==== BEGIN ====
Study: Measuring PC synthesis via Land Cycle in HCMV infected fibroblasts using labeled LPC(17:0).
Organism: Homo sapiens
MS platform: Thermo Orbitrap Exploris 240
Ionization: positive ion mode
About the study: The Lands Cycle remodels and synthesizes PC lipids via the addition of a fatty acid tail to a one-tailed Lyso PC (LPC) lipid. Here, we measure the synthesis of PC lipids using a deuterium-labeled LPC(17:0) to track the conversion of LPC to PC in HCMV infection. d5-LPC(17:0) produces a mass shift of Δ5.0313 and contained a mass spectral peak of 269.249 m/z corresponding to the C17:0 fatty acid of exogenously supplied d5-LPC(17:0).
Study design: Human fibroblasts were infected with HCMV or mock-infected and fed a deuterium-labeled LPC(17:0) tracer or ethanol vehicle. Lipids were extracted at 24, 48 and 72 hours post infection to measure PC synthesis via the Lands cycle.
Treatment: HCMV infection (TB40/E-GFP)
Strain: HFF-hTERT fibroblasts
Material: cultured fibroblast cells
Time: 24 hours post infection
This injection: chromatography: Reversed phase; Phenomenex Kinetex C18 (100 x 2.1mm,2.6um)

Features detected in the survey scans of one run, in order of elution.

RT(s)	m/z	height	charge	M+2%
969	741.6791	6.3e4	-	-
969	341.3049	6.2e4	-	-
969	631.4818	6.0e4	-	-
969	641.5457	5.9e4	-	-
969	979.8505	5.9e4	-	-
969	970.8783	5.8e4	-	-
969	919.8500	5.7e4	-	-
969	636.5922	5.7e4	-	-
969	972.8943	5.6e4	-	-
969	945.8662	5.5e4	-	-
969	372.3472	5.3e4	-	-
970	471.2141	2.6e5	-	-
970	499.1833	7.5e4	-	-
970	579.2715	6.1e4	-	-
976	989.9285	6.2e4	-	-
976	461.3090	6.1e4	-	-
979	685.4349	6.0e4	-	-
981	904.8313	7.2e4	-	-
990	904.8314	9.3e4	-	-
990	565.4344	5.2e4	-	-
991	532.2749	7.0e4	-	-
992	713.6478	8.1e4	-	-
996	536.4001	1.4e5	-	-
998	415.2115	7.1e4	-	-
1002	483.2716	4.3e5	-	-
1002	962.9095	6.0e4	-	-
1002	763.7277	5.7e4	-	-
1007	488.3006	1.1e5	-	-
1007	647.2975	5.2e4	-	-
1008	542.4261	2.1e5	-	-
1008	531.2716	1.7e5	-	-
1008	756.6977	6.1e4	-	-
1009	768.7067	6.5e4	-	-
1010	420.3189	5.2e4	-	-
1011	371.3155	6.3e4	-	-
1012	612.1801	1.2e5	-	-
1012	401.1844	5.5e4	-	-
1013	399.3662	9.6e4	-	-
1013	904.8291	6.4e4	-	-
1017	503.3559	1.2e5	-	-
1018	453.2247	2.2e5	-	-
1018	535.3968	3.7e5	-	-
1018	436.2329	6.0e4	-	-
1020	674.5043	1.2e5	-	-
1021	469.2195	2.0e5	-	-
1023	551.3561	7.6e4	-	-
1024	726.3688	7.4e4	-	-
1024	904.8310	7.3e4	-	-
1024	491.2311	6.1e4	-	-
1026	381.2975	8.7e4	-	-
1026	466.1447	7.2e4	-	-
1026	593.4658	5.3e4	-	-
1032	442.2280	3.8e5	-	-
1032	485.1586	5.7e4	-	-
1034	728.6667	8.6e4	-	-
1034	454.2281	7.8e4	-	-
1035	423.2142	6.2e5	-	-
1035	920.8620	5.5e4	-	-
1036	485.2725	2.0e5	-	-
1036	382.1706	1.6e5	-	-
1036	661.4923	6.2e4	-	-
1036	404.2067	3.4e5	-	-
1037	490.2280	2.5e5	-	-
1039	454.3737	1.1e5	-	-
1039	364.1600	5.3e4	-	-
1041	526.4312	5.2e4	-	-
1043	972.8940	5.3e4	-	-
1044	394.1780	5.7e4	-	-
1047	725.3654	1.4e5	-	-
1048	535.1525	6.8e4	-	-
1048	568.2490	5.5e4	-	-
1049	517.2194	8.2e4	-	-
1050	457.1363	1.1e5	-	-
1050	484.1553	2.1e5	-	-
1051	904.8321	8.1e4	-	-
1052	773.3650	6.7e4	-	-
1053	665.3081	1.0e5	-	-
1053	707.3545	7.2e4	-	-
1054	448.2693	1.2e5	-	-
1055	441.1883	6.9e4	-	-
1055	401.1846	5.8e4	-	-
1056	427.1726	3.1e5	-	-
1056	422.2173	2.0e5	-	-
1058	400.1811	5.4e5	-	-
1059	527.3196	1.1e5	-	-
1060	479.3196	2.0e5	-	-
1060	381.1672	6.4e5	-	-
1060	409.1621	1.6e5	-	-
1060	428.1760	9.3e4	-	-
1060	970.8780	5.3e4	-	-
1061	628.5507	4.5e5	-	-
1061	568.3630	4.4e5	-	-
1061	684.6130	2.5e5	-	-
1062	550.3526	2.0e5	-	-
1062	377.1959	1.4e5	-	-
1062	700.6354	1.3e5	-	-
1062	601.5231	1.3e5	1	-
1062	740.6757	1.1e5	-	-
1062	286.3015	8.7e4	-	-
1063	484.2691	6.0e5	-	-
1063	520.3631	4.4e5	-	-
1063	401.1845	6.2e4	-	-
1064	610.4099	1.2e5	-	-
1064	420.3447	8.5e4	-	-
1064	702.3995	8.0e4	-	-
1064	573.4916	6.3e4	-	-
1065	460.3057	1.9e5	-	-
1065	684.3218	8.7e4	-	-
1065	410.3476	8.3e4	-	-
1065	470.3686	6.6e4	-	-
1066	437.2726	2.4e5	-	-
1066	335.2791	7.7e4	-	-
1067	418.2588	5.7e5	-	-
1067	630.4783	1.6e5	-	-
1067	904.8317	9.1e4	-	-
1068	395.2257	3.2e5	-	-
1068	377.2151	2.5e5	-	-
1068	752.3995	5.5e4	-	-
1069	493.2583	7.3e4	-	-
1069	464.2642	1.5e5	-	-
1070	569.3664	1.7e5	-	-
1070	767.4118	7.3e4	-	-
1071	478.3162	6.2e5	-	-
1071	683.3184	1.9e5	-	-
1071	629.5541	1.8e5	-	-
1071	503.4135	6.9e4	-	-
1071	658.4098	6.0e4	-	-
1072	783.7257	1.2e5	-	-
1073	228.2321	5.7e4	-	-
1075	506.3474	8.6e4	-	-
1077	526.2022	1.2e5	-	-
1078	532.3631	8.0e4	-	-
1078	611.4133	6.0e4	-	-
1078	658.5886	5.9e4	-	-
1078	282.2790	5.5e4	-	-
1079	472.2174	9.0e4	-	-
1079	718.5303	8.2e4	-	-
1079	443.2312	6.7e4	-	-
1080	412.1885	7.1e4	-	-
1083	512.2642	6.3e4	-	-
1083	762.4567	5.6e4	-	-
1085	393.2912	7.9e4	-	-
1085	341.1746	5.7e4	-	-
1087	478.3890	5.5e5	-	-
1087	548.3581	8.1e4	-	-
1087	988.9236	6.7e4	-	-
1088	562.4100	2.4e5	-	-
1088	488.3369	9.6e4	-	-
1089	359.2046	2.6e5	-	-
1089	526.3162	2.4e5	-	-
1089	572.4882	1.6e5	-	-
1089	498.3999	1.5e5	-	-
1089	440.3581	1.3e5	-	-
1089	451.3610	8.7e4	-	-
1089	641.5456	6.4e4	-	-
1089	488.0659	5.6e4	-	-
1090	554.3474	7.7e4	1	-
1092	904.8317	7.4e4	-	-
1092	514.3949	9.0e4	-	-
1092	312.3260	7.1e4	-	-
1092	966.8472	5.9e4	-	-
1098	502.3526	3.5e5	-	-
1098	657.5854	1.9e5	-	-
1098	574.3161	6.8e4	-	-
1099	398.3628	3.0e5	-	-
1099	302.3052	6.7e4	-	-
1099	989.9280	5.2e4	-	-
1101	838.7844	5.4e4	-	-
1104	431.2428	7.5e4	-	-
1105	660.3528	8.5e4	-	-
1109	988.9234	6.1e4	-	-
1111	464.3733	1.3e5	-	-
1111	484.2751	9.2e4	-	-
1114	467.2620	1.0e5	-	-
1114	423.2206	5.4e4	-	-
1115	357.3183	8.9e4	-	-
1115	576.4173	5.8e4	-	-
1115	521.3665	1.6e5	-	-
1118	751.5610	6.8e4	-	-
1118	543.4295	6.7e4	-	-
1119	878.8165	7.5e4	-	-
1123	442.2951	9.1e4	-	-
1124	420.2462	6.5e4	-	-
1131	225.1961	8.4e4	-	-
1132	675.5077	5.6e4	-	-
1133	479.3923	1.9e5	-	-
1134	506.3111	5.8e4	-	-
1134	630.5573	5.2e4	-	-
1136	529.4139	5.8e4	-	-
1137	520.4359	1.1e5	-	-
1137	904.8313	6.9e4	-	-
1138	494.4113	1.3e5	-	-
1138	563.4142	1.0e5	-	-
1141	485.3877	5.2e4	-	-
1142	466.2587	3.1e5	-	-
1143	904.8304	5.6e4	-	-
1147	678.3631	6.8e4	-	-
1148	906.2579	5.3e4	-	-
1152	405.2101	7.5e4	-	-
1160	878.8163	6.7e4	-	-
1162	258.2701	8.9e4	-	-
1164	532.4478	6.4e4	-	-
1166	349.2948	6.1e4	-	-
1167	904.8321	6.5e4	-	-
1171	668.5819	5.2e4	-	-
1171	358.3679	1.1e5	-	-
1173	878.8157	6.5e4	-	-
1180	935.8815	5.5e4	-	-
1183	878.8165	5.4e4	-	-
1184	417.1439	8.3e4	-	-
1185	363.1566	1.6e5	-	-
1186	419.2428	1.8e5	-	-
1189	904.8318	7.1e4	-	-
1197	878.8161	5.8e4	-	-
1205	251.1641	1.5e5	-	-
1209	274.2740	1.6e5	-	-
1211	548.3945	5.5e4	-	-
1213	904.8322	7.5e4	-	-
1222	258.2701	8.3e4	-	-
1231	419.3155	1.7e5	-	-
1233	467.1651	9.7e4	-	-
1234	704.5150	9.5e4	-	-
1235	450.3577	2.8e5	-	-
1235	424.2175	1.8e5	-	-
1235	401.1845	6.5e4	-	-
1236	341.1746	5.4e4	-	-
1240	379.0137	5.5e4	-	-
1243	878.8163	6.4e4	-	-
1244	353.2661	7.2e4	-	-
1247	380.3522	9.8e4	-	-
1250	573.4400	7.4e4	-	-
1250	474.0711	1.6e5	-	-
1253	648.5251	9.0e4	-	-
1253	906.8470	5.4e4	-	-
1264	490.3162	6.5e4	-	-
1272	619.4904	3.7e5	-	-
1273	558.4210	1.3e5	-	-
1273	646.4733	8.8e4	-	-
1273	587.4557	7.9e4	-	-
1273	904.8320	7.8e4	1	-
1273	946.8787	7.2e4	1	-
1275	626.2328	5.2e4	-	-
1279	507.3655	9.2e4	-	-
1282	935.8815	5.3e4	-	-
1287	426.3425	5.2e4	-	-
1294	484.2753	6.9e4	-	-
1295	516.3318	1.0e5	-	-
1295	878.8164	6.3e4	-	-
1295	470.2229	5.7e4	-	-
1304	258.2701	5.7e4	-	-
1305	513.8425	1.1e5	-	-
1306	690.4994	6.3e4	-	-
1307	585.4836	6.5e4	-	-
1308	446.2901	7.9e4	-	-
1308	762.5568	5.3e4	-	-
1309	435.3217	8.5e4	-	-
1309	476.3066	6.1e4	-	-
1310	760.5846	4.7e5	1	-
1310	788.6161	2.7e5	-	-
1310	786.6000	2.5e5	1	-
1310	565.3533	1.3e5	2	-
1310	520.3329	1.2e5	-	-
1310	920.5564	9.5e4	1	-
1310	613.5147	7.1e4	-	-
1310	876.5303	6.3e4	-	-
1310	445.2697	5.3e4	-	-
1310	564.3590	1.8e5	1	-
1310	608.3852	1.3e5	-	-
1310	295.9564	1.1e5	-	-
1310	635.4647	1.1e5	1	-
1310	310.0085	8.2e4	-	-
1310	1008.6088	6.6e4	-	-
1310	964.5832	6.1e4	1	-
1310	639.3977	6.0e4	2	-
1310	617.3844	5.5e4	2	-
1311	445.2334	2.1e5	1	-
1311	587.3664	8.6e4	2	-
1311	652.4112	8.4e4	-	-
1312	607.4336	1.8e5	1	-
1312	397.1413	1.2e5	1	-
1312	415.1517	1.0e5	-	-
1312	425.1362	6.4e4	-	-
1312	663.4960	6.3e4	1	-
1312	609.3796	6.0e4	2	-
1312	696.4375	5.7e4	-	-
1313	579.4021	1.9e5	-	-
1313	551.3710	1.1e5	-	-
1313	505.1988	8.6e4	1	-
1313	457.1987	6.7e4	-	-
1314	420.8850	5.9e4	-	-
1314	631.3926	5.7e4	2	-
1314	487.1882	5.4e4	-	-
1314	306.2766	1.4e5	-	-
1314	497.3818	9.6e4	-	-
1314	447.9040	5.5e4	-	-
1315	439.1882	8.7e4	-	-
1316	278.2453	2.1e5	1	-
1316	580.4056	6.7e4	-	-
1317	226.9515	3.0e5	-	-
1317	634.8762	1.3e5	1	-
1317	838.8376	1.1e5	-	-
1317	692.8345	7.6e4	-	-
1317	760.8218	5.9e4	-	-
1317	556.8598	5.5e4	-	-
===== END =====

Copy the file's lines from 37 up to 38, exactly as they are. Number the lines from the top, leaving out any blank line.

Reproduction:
998	415.2115	7.1e4	-	-
1002	483.2716	4.3e5	-	-